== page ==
RANGOON — Police detained chief editor of The Voice Daily newspaper Ko Kyaw Min Swe and its regular columnist Ko Kyaw Zwa Naing—also known by his pen name British Ko Ko Maung—on Friday afternoon, according to the chief editor’s legal adviser U Khin Maung Myint.
The pair is facing a lawsuit filed on May 17 by the Burma Army under Article 66(d) of the Telecommunications Law over a satirical article questioning the country’s armed struggle and peace process.
Ko Kyaw Min Swe and Ko Ko Maung were first summoned to Bahan Township police station on Friday afternoon for further investigation regarding the suit, U Khin Maung Myint said.
“Police said they could not allow them to leave [the police station] since there’s an arrest order [for the pair], and that they had to put them in custody,” U Khin Maung Myint told The Irrawaddy.
Article 66(d) requires that an arrest warrant issued by the court within 24 hours of placement in police custody, but since the courts are closed over the weekend, U Khin Maung Myint said he is negotiating with the police regarding the matter.
The article in question, titled ‘Kyi Htaung Su Thitsar’—meaning ‘Oath Made in a Nation of Bullets’—was written by Ko Ko Maung and published on March 26.
The title was a play on the army-produced film ‘Pyi Htaung Su Thitsar’—translated as ‘Union Oath’—that commemorated the country’s 72nd Armed Forces Day and aired on state- and military-owned channels in early March.
The piece suggested that ethnic armed groups in the long-running civil war are united only in fighting one another. It said people in Burma do not need to leave the country to fight wars when they are a day’s drive from the frontline.
Lower-ranking soldiers die in ongoing battles while the leaders of armed groups hold peace talks and exchange smiles, British Ko Ko Maung wrote.
The lawsuit came amid mediation held by the Myanmar Press Council between the paper and the military, which complained to the council about the article just before the Thingyan holidays in April.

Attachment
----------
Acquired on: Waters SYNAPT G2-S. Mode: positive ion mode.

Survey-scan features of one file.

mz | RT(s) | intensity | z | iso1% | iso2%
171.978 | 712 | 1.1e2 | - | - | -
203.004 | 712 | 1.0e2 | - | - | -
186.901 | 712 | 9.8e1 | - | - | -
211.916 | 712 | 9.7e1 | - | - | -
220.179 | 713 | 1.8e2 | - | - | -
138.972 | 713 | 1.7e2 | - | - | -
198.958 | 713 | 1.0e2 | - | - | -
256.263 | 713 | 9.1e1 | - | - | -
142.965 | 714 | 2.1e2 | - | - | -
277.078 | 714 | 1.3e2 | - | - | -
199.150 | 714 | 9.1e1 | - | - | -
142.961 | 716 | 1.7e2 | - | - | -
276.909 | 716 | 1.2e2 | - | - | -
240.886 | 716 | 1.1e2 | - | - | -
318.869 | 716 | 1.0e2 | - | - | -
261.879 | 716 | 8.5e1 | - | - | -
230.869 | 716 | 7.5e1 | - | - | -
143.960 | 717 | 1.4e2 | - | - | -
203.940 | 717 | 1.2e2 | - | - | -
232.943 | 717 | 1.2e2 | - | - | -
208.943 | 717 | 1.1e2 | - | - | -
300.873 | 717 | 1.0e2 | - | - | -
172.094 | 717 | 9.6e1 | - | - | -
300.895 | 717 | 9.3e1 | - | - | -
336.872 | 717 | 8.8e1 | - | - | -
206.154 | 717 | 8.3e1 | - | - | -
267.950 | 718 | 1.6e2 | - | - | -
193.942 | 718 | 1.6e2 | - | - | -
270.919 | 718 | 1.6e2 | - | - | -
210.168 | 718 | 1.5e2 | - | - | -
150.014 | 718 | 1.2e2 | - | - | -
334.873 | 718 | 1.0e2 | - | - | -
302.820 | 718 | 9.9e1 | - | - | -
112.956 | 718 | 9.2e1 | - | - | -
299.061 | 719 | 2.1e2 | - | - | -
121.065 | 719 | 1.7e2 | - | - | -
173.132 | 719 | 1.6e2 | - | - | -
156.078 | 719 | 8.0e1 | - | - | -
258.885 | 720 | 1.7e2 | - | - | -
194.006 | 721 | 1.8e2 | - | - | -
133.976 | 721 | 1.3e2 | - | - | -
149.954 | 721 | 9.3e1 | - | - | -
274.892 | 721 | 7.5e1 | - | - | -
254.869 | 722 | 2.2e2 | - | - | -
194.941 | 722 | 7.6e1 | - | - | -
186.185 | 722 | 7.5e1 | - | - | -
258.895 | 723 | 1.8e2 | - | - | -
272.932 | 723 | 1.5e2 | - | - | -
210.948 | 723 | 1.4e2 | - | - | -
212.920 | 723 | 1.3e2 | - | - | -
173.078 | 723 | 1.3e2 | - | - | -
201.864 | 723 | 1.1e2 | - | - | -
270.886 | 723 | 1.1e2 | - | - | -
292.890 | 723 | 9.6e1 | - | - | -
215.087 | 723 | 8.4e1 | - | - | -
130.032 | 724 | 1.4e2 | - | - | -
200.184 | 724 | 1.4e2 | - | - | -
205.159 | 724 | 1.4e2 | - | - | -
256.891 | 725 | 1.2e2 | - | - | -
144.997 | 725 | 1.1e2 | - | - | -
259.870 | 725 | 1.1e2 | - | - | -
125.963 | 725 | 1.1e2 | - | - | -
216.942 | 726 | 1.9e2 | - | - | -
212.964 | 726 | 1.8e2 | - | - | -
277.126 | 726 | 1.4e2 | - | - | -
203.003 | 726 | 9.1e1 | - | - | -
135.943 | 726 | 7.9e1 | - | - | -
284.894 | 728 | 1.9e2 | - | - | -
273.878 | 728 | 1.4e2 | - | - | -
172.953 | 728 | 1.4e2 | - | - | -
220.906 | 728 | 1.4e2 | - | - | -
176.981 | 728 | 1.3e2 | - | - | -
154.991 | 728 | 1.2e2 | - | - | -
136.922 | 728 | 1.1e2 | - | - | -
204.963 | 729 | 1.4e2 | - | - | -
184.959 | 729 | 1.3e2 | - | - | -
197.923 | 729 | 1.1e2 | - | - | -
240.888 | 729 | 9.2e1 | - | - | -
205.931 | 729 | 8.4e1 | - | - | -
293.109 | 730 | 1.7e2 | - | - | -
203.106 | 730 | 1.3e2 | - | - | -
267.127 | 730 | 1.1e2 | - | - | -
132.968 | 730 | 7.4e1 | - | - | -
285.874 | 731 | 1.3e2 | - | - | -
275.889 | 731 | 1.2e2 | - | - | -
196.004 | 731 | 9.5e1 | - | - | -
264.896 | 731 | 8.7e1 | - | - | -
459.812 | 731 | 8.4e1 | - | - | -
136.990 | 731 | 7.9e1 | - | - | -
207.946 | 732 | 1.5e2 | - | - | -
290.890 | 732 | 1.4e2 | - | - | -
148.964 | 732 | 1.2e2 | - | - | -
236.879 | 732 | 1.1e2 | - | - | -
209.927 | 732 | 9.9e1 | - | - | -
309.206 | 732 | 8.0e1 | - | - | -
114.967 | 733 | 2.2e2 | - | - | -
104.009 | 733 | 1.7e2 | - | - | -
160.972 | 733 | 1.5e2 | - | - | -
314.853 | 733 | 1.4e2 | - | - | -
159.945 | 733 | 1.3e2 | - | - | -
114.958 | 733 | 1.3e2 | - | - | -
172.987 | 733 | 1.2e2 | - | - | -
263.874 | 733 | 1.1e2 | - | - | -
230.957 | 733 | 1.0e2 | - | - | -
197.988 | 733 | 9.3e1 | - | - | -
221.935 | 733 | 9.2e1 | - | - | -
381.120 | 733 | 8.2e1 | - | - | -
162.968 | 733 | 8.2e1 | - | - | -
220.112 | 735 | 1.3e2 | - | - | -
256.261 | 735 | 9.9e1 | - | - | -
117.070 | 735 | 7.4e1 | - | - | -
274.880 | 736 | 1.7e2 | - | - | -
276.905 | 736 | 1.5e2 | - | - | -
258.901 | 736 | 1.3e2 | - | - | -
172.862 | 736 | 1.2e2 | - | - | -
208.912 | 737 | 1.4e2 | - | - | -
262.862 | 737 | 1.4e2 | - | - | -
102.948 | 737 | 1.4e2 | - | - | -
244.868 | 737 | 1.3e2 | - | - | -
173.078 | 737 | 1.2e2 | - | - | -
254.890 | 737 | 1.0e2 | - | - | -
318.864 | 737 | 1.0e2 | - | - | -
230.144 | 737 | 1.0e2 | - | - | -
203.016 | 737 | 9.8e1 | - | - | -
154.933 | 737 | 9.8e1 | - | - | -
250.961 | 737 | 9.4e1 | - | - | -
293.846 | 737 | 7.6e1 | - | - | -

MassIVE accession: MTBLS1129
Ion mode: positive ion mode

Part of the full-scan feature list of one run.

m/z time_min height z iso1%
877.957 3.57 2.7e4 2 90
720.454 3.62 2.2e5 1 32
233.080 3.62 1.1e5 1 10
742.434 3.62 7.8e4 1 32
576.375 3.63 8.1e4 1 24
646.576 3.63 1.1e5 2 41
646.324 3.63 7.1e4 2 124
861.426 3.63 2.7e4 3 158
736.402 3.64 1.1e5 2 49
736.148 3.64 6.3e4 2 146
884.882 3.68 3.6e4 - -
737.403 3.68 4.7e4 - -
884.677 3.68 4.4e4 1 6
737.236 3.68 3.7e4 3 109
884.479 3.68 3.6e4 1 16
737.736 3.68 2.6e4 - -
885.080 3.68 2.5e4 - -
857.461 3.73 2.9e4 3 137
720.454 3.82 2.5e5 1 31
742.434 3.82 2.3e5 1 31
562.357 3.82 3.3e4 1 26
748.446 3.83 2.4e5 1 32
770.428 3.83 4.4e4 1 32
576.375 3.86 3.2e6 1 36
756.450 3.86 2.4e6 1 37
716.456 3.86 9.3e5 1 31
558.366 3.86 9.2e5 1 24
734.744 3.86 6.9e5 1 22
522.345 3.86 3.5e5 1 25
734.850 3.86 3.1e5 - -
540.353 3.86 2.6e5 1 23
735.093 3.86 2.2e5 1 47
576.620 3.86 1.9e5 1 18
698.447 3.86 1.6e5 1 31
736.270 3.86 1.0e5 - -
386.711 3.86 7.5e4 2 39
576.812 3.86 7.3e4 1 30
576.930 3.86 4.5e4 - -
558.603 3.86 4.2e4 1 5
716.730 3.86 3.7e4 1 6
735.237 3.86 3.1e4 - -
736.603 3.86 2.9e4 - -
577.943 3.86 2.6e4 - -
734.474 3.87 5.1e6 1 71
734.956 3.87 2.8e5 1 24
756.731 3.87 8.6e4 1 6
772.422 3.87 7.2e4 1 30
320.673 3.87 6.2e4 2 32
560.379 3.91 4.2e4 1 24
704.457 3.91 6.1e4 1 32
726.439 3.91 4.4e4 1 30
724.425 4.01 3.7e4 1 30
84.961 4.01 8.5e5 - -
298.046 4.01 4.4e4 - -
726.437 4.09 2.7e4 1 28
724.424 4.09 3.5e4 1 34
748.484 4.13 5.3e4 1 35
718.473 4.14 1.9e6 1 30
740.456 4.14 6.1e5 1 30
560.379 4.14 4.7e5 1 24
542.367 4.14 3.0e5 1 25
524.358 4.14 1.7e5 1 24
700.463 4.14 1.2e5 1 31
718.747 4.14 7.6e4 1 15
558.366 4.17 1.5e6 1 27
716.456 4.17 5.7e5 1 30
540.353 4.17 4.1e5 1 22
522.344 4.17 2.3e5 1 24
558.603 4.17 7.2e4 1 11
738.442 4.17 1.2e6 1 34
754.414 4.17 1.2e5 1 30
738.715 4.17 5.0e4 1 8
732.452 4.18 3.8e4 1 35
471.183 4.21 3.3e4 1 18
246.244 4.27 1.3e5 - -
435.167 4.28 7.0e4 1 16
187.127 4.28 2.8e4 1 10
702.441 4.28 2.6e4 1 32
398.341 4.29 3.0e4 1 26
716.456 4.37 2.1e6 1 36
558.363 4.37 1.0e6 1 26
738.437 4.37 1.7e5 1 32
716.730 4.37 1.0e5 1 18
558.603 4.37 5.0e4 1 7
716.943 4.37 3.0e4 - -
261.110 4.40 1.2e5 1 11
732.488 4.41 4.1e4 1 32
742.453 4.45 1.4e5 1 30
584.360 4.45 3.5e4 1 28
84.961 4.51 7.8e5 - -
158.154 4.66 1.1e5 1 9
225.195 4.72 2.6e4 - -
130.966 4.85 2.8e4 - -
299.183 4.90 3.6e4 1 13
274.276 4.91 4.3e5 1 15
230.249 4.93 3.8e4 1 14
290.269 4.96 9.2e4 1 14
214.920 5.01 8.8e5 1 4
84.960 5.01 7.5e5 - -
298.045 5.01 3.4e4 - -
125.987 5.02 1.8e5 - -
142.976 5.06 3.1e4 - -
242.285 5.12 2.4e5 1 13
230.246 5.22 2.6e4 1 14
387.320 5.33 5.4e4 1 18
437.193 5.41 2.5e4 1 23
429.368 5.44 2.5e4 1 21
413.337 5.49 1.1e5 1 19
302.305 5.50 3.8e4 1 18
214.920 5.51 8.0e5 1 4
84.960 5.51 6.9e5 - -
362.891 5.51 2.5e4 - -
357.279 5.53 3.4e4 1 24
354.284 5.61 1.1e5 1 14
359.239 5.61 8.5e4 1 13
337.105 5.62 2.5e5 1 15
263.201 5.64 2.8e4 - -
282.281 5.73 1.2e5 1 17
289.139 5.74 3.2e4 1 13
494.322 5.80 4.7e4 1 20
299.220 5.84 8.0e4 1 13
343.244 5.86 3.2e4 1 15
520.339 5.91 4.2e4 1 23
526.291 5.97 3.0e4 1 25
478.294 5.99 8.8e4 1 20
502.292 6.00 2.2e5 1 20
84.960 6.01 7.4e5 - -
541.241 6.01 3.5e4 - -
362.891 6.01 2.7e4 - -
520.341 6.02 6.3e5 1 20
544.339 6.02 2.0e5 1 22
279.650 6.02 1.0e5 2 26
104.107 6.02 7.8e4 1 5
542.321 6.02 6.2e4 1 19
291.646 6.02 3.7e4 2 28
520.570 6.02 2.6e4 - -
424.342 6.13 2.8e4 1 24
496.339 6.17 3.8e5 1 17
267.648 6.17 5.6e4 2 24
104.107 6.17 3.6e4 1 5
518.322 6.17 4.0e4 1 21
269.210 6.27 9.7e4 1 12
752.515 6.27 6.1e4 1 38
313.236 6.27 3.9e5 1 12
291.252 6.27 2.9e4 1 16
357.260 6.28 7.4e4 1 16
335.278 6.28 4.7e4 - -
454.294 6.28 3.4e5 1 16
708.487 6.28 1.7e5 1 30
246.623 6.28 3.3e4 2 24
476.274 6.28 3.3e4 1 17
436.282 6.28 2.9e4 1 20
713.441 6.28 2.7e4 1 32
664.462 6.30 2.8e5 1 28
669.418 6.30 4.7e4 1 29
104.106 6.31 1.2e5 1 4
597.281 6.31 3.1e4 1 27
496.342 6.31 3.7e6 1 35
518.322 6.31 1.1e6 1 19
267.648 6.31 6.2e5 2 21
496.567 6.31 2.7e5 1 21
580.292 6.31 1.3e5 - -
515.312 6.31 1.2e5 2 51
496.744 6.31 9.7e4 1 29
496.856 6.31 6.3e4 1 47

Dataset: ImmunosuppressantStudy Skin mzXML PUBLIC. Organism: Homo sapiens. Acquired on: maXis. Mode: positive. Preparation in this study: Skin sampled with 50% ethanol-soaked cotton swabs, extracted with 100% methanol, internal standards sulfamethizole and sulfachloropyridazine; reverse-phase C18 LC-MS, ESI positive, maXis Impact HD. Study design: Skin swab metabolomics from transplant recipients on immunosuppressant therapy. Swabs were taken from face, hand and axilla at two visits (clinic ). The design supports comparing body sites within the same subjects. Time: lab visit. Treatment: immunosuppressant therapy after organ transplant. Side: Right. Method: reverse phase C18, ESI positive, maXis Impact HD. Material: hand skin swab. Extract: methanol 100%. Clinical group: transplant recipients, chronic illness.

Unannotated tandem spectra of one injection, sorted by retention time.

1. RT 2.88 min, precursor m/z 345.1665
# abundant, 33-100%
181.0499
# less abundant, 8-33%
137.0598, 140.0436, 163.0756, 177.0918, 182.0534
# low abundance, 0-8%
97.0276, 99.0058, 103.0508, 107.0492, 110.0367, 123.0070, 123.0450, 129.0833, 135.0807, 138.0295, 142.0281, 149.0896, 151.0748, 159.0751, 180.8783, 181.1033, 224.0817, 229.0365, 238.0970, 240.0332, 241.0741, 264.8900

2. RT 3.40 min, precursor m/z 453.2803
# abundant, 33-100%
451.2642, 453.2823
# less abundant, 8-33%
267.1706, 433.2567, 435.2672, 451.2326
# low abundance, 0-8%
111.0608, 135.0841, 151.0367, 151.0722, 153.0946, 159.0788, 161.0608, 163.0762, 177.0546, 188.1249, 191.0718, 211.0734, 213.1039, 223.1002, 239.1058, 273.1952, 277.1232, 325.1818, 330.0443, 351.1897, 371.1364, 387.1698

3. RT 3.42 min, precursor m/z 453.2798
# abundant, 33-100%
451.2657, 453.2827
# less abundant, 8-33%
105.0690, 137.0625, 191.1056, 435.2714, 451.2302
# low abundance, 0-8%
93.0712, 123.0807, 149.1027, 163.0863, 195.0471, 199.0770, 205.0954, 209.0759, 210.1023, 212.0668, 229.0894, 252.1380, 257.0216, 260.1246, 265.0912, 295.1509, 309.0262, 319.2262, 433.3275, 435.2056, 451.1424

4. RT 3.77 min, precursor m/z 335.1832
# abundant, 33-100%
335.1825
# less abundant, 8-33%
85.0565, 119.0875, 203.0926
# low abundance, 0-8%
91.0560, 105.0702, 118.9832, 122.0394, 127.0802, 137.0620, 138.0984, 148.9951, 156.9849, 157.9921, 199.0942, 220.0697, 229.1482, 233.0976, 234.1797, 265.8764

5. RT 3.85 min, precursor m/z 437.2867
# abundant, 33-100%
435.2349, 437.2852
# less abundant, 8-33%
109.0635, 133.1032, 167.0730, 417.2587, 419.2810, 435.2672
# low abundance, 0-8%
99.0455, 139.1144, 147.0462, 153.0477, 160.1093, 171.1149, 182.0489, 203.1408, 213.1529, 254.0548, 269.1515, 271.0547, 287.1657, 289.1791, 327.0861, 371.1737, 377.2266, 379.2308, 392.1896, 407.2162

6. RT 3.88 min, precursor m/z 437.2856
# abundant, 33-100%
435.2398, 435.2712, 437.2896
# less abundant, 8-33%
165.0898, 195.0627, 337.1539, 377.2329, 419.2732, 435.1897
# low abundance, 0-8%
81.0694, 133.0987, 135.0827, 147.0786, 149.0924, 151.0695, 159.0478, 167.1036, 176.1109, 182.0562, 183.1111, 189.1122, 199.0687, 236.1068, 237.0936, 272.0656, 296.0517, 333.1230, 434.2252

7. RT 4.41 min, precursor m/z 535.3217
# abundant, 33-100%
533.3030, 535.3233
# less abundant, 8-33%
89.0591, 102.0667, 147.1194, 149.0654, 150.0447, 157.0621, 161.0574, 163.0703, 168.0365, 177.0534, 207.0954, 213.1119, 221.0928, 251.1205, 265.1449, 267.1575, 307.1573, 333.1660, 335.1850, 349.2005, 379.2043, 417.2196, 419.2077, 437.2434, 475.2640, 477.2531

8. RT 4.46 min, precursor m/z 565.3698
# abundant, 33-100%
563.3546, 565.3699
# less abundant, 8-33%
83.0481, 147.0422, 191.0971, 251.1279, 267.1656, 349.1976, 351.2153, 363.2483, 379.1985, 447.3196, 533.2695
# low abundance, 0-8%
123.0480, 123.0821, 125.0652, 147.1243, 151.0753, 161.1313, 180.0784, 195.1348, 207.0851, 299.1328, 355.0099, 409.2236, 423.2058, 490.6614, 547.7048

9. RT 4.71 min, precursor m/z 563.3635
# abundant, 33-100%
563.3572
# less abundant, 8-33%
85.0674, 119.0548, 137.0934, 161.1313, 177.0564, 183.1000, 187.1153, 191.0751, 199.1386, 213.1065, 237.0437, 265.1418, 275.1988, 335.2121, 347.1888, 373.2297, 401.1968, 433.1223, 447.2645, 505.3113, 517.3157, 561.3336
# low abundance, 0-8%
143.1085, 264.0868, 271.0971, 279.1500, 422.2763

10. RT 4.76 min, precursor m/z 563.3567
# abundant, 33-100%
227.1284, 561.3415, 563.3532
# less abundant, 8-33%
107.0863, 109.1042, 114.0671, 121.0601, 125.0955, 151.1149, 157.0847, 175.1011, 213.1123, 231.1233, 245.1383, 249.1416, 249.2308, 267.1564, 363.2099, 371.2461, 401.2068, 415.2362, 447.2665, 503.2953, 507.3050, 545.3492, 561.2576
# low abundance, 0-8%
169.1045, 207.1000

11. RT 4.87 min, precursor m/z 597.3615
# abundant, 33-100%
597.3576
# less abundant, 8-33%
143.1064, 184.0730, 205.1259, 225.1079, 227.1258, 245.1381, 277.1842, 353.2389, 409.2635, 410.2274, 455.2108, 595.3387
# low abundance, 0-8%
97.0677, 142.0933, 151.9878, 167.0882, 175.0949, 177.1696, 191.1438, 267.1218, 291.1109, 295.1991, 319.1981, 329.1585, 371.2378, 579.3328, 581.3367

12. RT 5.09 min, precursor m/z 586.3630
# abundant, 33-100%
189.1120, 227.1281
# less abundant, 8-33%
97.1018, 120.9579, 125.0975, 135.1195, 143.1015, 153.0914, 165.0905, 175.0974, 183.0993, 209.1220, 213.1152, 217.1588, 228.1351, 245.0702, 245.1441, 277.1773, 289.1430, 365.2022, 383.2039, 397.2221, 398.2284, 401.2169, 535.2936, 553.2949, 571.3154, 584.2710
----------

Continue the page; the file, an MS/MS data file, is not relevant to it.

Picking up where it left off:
A member of the press council told reporters that the article “could cause divisions between military officials and their subordinates because it implied that lower-ranking soldiers are the ones who actually have to die in battle while officials do not really have to fight.”
The Voice Daily published a note in its May 14 edition, expressing its regret for the army’s complaint. It stated that the article was humorous, constructive and did not intend to harm the image of the Burma Army or any other ethnic armed groups.
U Khin Maung Myint told The Irrawaddy that The Voice Daily had sent a draft letter with proposed wording to the military through the press council on May 24, to amend the note published earlier in the month, but have not heard back since.
Defending his piece, satirist Ko Ko Maung said that it did not name specific institutions, groups, or the army, but satirized the generic situation of all armed groups. The Voice Daily’s executive editor Ko Aung Soe also said that there are different standards and qualifications for news stories and satirical articles, and that the military might have misinterpreted the piece.
U Aung Hla Tun, a vice-chair of Myanmar Press Council, who is leading the negotiation process, told The Irrawaddy on Friday that the mediation could be assumed to have been unsuccessful in this particular incident.
He refused to comment further regarding the case.
Since the enactment of the Telecommunication law in 2013, there have been a total of 67 cases filed under Article 66(d), according to the a local research group led by a former prisoner Maung Saung Kha, a poet who was jailed under the same charge in 2016.
Advocates who promote freedom of speech and expression have been lobbying for the complete abolishment of this particular section of the Telecommunications Law.